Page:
Of most concern is a proposed reduction of approximately $1.2 billion in Prop 98 funding from the Arts, Music, and Instructional Materials Discretionary Block Grant included in the current year Budget Act of 2022.

“It’s unfortunate that the Governor elected to cut the Arts, Music and Instructional Block Grant by $1.2 billion — or roughly a third of the previous grant — when the option of using the Proposition 98 reserve was available,” said CSBA President Susan Markarian. “At a time when school districts and county offices of education need funding and flexibility to adapt programs and services to the specific needs of their students and local communities, it’s difficult to learn that schools may lose this critical funding source after the budget development cycle has already started.”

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CSBA budget advocacy priorities
CSBA is focused on defending the historic gains made over the last several years, which have provided important tools for school districts and county offices of education to fund academic interventions, supplemental services and mental health supports to help students rebound from the pandemic.

CSBA is also focused on several areas in which additional investments are needed, including:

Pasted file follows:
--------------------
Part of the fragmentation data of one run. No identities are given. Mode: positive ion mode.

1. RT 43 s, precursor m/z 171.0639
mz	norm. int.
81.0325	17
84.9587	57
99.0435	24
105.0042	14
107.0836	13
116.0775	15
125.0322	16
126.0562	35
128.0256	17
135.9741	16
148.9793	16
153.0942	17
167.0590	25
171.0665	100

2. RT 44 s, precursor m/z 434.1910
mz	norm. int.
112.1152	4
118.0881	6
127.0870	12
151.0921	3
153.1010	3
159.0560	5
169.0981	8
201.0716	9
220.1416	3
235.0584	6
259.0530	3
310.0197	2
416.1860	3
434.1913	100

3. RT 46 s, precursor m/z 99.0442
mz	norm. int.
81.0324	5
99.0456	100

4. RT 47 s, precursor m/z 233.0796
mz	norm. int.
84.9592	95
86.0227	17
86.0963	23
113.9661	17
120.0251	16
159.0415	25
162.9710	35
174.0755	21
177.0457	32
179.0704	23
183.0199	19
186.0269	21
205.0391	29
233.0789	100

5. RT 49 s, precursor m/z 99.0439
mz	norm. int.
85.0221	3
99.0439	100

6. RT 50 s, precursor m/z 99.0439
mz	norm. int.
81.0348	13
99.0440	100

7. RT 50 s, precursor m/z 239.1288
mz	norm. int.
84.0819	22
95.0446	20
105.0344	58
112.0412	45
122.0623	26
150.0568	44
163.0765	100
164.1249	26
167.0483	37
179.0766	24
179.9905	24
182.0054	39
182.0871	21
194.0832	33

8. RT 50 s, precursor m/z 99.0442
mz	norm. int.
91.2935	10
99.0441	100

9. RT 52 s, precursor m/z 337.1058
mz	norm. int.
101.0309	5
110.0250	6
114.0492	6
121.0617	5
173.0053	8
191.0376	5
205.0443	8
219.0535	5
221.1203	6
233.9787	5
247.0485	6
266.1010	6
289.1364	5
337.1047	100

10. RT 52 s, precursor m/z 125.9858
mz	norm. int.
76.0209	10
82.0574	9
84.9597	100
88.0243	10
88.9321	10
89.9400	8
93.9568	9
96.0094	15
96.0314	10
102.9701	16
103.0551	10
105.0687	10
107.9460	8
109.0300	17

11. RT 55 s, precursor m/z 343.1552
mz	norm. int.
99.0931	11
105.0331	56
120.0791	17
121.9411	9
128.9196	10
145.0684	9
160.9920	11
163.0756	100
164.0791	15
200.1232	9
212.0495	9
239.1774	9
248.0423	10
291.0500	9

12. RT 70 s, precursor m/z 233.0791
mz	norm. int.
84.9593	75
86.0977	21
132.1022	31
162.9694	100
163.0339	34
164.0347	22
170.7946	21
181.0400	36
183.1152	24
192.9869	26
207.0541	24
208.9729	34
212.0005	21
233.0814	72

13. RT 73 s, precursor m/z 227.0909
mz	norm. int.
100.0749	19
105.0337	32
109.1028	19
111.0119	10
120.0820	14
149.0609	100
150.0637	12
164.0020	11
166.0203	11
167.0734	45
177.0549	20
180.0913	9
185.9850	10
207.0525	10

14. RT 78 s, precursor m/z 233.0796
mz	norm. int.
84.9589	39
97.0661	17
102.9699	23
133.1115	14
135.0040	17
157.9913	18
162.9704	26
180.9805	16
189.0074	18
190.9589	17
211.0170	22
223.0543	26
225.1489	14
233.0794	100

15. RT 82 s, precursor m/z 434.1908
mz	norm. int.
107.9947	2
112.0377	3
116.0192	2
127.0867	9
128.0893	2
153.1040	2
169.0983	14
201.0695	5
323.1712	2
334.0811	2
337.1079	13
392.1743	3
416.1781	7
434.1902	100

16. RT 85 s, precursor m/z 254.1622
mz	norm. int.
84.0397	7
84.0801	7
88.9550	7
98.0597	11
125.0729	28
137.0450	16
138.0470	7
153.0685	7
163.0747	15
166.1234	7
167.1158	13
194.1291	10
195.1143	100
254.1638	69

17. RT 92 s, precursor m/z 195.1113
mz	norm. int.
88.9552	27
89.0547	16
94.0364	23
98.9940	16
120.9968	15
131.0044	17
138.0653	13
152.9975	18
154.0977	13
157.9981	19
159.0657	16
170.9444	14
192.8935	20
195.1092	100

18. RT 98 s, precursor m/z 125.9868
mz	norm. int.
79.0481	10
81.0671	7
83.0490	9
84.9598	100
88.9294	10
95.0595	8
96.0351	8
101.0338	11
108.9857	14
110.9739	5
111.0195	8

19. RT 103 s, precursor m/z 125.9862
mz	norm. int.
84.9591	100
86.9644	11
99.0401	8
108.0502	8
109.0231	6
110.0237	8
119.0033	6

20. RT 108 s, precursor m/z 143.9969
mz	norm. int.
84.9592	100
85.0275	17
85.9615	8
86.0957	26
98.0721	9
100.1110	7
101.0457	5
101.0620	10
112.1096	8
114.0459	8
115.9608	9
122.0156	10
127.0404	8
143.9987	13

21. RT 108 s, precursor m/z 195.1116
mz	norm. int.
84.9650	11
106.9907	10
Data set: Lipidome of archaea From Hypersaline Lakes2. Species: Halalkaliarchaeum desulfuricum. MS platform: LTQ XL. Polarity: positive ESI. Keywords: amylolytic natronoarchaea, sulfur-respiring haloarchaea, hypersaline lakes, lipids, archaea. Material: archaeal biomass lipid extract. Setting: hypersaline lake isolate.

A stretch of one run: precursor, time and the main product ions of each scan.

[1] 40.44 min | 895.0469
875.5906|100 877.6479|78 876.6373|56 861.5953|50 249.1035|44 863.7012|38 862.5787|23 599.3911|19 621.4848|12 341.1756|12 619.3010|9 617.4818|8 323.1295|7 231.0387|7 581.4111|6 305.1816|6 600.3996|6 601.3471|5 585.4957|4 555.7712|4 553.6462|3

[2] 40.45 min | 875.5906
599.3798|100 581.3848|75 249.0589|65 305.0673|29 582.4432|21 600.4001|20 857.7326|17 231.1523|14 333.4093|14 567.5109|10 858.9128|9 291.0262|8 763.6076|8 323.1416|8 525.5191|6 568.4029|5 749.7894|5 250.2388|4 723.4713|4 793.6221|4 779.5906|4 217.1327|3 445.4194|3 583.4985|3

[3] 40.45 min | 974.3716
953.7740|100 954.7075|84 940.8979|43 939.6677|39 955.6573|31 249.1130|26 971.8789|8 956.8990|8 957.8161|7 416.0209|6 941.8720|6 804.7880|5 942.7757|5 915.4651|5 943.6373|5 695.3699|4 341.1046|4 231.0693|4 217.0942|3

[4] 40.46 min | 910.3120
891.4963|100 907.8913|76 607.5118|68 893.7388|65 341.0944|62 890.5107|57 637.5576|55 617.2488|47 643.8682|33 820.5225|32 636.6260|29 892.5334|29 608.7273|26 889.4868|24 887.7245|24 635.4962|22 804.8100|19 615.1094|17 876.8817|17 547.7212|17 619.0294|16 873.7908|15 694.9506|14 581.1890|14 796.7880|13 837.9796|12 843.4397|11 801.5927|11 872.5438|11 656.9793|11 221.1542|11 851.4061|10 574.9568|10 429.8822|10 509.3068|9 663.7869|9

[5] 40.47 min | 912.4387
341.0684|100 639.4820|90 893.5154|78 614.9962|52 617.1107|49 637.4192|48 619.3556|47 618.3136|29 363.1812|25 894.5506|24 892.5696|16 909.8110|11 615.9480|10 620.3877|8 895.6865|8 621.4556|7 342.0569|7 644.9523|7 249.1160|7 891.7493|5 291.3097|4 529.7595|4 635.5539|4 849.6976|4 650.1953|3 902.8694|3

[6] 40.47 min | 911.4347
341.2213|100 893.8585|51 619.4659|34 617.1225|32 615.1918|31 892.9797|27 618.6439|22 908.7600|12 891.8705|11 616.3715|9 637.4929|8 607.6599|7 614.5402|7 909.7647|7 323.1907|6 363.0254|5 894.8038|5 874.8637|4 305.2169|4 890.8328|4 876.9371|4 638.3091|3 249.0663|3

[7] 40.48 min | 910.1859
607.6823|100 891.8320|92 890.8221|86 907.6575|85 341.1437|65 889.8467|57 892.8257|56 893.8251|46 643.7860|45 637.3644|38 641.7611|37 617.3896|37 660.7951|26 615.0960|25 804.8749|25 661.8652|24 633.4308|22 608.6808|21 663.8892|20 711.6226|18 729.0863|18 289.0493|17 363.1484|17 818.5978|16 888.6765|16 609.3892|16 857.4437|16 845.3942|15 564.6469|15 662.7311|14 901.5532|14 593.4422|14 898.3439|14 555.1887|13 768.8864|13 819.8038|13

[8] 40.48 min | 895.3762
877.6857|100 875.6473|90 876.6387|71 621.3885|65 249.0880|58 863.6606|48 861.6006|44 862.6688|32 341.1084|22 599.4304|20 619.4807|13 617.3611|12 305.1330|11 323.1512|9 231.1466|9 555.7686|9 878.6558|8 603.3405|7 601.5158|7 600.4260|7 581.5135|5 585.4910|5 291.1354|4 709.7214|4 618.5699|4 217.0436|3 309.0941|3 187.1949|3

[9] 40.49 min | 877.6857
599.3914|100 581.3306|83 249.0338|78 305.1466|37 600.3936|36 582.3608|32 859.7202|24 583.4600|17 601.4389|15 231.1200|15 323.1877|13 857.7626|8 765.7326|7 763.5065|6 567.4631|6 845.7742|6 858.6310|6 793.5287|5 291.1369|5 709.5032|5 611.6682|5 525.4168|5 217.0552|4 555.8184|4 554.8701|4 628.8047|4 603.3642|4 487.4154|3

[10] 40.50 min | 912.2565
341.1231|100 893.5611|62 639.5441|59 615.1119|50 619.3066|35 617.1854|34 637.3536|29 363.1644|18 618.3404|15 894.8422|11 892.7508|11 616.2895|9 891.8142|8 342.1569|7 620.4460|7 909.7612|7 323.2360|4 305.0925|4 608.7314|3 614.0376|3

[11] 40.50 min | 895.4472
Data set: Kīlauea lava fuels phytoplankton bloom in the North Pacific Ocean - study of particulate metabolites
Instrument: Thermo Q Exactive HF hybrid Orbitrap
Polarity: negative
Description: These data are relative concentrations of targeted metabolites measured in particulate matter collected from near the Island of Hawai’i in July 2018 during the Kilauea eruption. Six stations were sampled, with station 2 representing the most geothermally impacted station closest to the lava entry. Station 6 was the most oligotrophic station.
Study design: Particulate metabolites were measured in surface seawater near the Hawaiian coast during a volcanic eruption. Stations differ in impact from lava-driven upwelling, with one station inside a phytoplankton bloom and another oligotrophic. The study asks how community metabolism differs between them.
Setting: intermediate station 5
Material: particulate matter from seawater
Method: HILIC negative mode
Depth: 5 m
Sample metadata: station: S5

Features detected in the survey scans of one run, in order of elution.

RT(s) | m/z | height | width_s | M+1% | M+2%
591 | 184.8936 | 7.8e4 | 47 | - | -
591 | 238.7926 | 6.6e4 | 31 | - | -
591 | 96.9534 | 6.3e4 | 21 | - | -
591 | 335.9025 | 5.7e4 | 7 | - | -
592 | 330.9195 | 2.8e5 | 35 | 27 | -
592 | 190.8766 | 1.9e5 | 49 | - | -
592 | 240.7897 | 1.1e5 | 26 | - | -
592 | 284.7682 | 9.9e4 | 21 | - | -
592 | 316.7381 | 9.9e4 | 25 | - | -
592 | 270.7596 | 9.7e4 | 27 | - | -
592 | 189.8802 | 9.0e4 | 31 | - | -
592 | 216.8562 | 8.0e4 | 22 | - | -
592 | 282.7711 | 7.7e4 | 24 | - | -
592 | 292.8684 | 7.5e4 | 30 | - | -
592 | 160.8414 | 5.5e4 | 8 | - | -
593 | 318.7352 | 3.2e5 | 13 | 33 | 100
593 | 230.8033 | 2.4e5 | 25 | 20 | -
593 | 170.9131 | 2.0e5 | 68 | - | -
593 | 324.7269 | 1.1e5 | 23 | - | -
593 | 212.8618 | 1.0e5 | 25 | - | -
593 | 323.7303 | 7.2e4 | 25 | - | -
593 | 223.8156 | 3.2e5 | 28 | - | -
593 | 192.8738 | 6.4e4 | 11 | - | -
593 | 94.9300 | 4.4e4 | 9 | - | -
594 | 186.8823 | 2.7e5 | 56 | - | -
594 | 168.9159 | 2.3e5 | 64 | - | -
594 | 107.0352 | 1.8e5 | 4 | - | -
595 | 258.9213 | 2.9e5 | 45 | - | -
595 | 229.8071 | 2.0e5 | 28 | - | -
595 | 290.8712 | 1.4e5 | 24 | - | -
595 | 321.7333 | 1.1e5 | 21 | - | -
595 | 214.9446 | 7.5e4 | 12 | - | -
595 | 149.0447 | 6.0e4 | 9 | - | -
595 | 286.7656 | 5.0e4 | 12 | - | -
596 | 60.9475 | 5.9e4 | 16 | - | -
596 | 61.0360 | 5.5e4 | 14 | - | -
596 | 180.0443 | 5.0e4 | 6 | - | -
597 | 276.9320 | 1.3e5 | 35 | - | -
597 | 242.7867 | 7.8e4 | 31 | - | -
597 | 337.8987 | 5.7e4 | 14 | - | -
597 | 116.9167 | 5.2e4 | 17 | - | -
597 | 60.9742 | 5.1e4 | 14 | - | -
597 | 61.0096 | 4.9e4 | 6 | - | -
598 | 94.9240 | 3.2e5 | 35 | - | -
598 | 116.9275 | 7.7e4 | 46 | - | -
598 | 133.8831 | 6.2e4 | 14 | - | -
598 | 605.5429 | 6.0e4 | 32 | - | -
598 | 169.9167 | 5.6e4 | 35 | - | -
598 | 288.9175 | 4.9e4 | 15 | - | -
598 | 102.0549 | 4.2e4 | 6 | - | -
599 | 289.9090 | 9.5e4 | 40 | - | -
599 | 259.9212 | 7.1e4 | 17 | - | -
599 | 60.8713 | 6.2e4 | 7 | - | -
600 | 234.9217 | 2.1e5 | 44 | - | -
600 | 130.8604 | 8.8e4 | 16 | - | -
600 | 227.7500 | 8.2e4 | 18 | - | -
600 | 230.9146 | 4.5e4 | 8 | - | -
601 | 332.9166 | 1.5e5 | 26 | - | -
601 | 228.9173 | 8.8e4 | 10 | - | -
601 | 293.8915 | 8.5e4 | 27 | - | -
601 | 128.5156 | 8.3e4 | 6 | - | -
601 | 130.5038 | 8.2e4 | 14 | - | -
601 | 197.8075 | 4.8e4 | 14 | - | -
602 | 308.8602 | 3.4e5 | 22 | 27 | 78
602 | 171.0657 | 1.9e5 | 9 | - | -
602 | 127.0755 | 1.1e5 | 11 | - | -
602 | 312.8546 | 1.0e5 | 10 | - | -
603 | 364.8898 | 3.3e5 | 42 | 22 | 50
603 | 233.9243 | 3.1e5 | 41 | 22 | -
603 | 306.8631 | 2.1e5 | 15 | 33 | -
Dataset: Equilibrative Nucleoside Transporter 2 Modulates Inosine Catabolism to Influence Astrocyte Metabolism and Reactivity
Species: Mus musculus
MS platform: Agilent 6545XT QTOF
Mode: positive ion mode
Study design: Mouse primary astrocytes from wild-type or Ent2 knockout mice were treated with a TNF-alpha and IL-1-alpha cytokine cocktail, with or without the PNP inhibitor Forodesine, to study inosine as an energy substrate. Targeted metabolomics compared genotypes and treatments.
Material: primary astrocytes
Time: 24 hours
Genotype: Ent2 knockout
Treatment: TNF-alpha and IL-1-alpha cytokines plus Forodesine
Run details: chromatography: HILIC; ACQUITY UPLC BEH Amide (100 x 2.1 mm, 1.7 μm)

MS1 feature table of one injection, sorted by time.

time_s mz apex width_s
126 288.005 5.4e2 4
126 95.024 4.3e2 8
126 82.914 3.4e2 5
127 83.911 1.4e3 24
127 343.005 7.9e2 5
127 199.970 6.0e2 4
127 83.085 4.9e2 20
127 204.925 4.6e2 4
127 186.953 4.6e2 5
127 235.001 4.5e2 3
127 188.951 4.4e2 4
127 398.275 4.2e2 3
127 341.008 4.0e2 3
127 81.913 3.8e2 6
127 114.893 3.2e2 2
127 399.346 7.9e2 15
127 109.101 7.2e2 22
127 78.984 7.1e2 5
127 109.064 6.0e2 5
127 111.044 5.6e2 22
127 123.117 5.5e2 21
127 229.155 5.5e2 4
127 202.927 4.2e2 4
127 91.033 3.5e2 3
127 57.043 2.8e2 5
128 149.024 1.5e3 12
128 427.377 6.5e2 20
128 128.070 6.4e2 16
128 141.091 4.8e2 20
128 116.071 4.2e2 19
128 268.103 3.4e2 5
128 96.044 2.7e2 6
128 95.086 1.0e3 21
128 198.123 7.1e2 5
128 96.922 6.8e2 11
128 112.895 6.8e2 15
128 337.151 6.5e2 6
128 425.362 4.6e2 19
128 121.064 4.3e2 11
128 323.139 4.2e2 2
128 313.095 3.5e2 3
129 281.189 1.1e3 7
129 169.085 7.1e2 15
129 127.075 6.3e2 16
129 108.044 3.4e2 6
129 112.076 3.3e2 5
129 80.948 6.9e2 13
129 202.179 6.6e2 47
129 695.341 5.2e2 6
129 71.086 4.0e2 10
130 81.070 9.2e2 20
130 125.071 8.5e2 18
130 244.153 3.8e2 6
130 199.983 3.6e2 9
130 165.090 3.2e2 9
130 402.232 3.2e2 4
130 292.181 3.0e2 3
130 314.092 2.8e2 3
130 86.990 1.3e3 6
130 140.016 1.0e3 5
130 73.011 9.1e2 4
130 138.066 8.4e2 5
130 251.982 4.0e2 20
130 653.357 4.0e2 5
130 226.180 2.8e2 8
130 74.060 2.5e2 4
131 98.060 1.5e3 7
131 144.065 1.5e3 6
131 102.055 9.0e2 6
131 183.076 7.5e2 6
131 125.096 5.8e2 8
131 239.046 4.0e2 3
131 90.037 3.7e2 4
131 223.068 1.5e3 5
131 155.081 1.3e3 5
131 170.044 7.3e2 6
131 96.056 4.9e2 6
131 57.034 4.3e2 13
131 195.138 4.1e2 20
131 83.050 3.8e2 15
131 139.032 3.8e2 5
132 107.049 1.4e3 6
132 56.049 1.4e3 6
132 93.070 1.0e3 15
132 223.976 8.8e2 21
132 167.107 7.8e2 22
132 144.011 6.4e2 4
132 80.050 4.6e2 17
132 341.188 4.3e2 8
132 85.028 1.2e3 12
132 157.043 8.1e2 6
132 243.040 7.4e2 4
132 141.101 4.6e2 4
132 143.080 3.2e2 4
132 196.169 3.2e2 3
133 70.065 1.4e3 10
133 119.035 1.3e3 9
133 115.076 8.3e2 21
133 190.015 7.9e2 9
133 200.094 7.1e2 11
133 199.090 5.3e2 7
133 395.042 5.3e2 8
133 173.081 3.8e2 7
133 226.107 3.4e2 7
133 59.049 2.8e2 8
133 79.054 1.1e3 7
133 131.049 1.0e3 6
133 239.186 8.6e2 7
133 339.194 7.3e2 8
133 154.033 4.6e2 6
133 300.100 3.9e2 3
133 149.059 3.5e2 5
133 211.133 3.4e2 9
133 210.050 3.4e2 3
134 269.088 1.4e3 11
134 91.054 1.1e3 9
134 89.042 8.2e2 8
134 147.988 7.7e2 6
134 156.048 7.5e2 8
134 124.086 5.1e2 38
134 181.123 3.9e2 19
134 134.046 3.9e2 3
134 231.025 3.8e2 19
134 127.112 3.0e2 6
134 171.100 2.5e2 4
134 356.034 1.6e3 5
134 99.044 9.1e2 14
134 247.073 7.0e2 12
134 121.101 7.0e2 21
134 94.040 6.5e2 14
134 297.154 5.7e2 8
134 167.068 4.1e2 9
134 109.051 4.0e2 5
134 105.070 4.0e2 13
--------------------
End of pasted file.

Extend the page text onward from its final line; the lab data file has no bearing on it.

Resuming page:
• Cybersecurity: While the Governor’s proposal includes $28.7 million to enhance the capacity of the California Cybersecurity Integration Center (Cal-CSIC), no specific funding was proposed for school cybersecurity. Cyberattacks are growing more frequent and are targeting both small and large districts alike, and greater funding is needed specifically to protect schools and students.
  • Staffing shortage: Allowing retirees to return to the classroom has proven to be one of the more successful state level efforts in alleviating staffing shortages, and CSBA is advocating for the renewal of state pension system exemptions for these staff for the 2023–24 school year.
  • TK facilities: The delay in funding for schools to construct TK, full-day kindergarten or preschool classrooms to 2024–25 comes at a time when LEAs are racing against the clock to construct and prepare facilities for the expansion of TK. To meet the state’s goals, CSBA urges policymakers to provide additional non-Prop 98 General Fund specifically for TK facilities and amend the existing facilities program to allow LEAs to access 100 percent state funding until districts can pass local bonds.
  • Pensions: The Governor’s Budget Proposal does not provide any funding to buy down school employer pension contribution rates in the state’s public retirement systems. At a time when 25 cents of every dollar received by local schools goes toward pension obligations, LEAs need more pension relief so their limited resources can be directed to the classroom and student services.
What’s next?

Hearings on the Governor’s Budget Proposal began on Jan. 18 and negotiations will continue through the spring. Gov. Newsom must release his May Budget Revision by May 15 and the Legislature has until June 15 to pass the budget bill. The Governor will then have until June 30 to sign the bill.

CSBA’s Governmental Relations team will continue to provide updates as details emerge, as well as opportunities for advocacy as the budget season continues.